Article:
As covered in previous blogs such as 2014: A TRG Odyssey and CGI 101 – What is CGI?, there are a plethora of aspects to the artistry of computer-generated imagery. For this TRG blog installment, CGI Manager Marty Horvath along with his team CGI Specialist Ryan Peticca and Video Editor Bobby Dorrance show us, via a time-lapse video, the process of modeling, texturing, lighting, and rendering a CGI object.
Fellow TRG photographer Tim Smith captured an incredible shot of Cleveland Brown’s Linebacker James-Michael Johnson, which inspired the creative team behind the video. They focused their attention on the 3D creation of the football Johnson is catching, hence the term “modeling.”
First the men studied a real football in order to become familiar with all of its details. Horvath noted specifically the tiniest of features: the bumpy texture, the stitching of the seams, the laces across the top, and the placement of the logo. They even looked up the official NFL measurements of the ball. Peticca then cut the football apart and shot the texture maps.
From there, several other factors were considered when implementing the object into a video sequence. For instance, lighting. Questions about where the light will hit the object, where the shadows will be created, or how the light will play across the surface of the object as it moves needed to be considered.
Once an object has been rendered in the CGI world, the possibilities for placement and movement are limitless. In this video, the modeled football is seemingly created from scratch. As the long moments speed by with the help of Bobby’s editing, the familiar object begins to take on its trademarked appearance. Gridlines become recognizable texture and perfected shading, which in turn become a flawless CGI version of the football sailing into Johnson’s grip.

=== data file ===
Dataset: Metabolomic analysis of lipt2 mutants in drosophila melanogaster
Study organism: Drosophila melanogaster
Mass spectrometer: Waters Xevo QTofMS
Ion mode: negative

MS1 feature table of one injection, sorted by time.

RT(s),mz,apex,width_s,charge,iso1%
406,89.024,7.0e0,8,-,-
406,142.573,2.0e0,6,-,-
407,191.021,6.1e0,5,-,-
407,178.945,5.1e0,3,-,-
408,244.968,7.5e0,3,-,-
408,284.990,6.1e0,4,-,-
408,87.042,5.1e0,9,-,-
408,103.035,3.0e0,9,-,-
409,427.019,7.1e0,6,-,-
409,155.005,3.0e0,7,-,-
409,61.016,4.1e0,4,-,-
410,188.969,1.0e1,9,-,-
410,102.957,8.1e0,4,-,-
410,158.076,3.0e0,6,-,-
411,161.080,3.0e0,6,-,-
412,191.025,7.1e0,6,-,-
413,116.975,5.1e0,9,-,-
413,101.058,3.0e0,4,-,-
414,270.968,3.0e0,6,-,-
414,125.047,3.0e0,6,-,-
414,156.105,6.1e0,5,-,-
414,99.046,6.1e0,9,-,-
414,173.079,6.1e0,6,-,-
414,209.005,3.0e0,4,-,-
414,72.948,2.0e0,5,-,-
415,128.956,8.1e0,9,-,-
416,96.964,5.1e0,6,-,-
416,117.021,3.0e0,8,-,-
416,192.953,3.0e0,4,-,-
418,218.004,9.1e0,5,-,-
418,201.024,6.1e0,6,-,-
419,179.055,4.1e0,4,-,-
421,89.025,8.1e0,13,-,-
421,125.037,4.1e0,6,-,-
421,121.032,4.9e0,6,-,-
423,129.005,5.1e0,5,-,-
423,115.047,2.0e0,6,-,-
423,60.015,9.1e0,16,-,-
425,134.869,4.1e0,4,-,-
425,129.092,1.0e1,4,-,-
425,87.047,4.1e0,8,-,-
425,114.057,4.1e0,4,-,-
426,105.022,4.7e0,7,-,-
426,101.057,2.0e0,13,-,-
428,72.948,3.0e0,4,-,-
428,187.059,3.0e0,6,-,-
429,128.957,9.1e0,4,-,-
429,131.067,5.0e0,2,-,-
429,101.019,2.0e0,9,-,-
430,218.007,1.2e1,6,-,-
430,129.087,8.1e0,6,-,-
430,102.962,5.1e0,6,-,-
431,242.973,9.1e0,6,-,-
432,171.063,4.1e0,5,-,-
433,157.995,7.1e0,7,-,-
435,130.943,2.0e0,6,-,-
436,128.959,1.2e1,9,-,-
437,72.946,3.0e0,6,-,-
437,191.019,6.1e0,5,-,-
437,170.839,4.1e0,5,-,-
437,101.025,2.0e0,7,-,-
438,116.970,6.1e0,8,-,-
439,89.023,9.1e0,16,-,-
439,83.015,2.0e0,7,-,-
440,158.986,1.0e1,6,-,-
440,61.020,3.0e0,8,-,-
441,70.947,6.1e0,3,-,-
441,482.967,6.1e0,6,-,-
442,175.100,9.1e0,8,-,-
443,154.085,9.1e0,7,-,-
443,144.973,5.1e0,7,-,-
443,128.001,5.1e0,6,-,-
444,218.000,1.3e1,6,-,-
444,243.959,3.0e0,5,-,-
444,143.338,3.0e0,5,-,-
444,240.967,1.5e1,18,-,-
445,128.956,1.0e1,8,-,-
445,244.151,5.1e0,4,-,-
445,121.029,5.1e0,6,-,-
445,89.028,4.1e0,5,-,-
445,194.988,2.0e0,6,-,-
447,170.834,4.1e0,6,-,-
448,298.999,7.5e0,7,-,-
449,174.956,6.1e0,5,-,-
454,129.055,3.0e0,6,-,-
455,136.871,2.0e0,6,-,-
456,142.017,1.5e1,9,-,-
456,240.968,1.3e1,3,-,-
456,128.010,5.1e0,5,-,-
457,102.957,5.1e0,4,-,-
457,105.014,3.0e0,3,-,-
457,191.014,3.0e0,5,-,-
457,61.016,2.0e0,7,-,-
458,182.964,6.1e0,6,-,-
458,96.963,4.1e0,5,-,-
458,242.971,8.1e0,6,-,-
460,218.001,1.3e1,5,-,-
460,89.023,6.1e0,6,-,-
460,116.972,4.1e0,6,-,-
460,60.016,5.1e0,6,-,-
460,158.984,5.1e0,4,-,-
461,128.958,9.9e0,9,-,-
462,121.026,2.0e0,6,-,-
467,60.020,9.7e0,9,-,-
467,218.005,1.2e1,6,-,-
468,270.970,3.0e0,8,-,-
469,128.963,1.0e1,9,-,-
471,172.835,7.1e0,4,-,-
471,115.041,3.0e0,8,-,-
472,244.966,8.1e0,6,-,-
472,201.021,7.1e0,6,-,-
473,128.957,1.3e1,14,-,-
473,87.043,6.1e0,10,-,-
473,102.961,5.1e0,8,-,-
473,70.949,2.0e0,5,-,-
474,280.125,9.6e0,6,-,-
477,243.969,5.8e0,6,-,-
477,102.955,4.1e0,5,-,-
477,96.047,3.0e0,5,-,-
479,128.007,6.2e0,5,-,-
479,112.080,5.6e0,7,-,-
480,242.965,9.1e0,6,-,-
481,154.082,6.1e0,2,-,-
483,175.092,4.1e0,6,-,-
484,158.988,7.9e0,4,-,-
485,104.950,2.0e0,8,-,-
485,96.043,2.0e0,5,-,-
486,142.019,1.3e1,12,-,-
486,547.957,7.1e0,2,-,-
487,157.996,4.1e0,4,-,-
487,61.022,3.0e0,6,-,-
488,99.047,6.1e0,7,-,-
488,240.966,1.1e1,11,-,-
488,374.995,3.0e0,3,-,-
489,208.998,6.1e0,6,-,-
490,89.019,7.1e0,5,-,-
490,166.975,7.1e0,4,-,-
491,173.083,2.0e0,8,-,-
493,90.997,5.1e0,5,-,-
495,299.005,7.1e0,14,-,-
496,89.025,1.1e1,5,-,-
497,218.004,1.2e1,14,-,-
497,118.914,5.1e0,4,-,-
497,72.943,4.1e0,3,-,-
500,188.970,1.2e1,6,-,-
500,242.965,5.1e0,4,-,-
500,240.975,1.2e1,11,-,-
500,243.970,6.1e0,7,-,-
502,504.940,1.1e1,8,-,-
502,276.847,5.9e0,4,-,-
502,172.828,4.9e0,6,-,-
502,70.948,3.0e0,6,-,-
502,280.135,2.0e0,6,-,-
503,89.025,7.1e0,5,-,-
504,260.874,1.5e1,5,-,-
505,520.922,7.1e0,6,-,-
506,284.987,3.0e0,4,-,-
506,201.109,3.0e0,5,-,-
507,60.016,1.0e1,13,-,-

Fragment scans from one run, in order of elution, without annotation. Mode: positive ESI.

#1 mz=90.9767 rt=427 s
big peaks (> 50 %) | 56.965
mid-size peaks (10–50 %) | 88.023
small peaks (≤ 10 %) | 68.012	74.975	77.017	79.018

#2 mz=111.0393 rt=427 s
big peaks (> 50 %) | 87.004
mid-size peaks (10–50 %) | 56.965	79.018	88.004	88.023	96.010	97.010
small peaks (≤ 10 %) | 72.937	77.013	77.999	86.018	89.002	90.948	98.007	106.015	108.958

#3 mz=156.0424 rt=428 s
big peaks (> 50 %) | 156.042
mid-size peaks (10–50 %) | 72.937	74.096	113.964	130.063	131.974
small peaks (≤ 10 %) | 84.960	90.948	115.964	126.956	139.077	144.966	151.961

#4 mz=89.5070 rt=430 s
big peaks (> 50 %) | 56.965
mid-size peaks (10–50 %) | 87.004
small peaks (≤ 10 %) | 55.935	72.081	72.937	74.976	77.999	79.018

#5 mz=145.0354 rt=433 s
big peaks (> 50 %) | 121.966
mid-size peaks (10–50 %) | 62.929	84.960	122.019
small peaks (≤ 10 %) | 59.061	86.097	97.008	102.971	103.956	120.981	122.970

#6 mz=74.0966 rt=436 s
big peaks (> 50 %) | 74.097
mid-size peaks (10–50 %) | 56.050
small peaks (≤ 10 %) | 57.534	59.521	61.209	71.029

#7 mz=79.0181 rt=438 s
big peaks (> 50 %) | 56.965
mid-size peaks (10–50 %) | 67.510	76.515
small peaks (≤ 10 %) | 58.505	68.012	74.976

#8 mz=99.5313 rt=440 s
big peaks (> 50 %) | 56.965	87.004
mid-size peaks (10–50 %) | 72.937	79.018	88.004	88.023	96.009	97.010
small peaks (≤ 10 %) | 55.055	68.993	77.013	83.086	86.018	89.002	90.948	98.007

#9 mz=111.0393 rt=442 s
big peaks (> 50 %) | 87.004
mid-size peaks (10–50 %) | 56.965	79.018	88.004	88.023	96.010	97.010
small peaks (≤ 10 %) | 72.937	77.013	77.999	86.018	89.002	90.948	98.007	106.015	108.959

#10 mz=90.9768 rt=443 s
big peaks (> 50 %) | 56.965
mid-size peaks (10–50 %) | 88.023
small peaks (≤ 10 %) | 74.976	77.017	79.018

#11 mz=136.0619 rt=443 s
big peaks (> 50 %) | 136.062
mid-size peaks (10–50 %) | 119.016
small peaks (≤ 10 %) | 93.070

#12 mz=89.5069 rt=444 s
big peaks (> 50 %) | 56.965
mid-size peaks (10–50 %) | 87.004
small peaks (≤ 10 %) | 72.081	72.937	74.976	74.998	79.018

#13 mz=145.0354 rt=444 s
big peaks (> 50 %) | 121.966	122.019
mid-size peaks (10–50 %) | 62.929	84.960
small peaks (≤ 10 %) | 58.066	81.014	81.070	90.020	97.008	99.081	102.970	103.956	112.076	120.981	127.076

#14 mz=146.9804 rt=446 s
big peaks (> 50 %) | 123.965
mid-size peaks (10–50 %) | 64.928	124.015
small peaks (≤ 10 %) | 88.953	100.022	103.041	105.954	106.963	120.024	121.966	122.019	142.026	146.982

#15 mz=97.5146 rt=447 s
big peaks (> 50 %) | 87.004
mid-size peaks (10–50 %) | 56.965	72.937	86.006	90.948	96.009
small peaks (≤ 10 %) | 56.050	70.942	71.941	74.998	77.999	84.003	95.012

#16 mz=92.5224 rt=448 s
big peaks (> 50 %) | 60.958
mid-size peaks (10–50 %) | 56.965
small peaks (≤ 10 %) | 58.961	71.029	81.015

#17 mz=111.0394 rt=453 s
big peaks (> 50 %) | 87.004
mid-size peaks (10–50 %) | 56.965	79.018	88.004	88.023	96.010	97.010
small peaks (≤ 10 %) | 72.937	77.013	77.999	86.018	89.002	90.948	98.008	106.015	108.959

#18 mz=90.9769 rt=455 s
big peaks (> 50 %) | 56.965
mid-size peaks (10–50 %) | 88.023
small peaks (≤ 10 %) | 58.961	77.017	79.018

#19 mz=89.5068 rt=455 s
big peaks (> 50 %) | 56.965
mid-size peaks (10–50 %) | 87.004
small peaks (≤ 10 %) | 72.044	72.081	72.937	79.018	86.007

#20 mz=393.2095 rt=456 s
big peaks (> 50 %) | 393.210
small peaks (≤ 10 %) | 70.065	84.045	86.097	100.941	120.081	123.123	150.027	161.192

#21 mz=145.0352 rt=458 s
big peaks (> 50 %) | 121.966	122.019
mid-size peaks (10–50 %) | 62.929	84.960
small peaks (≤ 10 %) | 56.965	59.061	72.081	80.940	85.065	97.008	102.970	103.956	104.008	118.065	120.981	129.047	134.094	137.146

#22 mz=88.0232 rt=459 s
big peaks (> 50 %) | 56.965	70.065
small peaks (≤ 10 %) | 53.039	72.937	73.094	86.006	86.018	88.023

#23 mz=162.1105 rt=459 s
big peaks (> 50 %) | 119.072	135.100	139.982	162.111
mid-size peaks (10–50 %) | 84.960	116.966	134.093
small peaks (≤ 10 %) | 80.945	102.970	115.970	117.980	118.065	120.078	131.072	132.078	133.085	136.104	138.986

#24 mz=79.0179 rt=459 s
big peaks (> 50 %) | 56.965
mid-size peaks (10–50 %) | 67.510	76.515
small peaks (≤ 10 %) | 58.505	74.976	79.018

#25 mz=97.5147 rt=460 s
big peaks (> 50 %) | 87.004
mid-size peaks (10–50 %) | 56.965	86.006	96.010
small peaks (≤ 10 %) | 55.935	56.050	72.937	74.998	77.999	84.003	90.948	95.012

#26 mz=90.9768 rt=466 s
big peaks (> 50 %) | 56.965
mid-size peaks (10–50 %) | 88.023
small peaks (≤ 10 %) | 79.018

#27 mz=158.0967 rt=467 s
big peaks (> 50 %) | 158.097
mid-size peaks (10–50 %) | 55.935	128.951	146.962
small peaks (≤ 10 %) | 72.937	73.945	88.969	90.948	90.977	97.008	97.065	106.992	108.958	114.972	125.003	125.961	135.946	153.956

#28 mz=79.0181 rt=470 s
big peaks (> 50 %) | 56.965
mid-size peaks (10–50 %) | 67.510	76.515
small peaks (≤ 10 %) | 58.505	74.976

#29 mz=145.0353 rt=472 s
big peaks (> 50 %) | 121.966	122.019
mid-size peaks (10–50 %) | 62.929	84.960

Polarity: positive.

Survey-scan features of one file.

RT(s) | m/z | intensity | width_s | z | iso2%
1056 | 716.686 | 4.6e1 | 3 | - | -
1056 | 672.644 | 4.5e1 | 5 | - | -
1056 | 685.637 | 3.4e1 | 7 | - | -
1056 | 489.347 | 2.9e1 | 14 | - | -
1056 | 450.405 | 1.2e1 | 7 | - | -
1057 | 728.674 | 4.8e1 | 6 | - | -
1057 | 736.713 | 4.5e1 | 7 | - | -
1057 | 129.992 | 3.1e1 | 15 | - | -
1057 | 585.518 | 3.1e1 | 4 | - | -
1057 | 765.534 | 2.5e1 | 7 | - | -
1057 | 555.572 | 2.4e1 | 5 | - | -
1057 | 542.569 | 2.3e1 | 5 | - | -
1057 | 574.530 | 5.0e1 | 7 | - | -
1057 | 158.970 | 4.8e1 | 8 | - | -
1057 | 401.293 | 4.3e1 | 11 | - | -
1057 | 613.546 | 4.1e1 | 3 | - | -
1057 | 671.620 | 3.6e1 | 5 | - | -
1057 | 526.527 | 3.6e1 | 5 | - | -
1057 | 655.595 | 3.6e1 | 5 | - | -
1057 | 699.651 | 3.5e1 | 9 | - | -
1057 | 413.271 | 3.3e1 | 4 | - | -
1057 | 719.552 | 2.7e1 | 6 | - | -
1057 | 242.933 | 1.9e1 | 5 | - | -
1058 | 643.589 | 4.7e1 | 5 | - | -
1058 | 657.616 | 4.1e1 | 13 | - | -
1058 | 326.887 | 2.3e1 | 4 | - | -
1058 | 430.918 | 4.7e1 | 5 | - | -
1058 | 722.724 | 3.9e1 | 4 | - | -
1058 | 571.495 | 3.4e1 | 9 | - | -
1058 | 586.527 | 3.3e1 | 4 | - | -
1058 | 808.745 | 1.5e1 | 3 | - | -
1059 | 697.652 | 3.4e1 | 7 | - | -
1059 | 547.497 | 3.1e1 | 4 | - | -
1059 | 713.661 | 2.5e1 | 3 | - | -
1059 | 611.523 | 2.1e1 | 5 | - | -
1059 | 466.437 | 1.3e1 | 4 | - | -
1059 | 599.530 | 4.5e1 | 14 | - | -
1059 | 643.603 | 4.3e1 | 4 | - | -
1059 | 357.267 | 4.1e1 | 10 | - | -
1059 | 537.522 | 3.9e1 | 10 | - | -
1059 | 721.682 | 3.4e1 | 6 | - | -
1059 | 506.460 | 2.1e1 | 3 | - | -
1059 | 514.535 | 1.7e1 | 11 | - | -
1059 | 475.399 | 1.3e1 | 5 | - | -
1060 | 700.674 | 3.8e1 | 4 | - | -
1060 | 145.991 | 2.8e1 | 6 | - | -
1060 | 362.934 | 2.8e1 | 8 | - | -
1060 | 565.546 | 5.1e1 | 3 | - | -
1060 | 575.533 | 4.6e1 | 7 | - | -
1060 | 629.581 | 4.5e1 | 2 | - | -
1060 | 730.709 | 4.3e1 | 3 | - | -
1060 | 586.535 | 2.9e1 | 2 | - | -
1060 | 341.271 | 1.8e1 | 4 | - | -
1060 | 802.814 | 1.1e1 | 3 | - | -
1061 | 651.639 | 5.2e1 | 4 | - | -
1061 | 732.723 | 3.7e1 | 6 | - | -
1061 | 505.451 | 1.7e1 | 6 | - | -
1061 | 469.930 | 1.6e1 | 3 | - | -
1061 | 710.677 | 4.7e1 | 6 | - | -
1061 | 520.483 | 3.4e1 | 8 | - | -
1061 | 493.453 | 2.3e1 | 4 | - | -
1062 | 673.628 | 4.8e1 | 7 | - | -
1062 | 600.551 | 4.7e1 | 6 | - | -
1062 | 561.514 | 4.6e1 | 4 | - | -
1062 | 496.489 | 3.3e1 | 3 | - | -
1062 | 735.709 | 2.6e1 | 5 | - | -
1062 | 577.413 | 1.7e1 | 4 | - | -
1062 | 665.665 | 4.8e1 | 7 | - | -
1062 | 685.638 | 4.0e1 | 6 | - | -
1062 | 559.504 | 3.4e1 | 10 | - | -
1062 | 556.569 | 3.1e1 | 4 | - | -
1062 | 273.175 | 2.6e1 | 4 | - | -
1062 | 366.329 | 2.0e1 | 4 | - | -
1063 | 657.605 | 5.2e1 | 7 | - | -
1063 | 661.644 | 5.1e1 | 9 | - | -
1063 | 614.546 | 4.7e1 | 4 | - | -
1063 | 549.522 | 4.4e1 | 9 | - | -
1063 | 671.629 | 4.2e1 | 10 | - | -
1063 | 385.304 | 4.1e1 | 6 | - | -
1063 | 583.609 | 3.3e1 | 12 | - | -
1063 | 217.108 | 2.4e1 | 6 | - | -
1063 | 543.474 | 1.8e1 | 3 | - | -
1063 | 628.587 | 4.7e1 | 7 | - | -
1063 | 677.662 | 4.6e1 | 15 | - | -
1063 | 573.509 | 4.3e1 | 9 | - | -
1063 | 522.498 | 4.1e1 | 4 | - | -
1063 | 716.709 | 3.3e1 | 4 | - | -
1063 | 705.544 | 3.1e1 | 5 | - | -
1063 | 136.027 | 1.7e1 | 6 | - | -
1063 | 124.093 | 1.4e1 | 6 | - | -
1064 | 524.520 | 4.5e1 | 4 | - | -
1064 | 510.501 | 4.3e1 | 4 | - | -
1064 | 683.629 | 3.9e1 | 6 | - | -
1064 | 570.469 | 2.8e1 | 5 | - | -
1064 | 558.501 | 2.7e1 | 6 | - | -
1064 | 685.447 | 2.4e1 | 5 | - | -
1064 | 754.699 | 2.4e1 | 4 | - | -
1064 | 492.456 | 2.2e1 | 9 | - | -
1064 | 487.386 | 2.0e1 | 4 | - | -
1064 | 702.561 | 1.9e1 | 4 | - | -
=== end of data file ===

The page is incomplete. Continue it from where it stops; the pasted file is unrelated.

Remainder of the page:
To capture a moment like this on film in real time is quite challenging, but with CGI, a static product has the ability to become dynamic. By creating a computer generated image, the object can be controlled, the lighting perfected, and the “camera” angles varied for a more dramatic impact.
“It’s really fun to watch an idea come alive; it’s a good way to learn” said Horvath about the entire process. “It’s what makes working in this department really fun.” And of course, with CGI, artists never have to worry about broken equipment or unruly conditions. “No one kicks over a light stand and ruins the shot,” Horvath chuckles.
So, without further adieu, the “CGI Football.”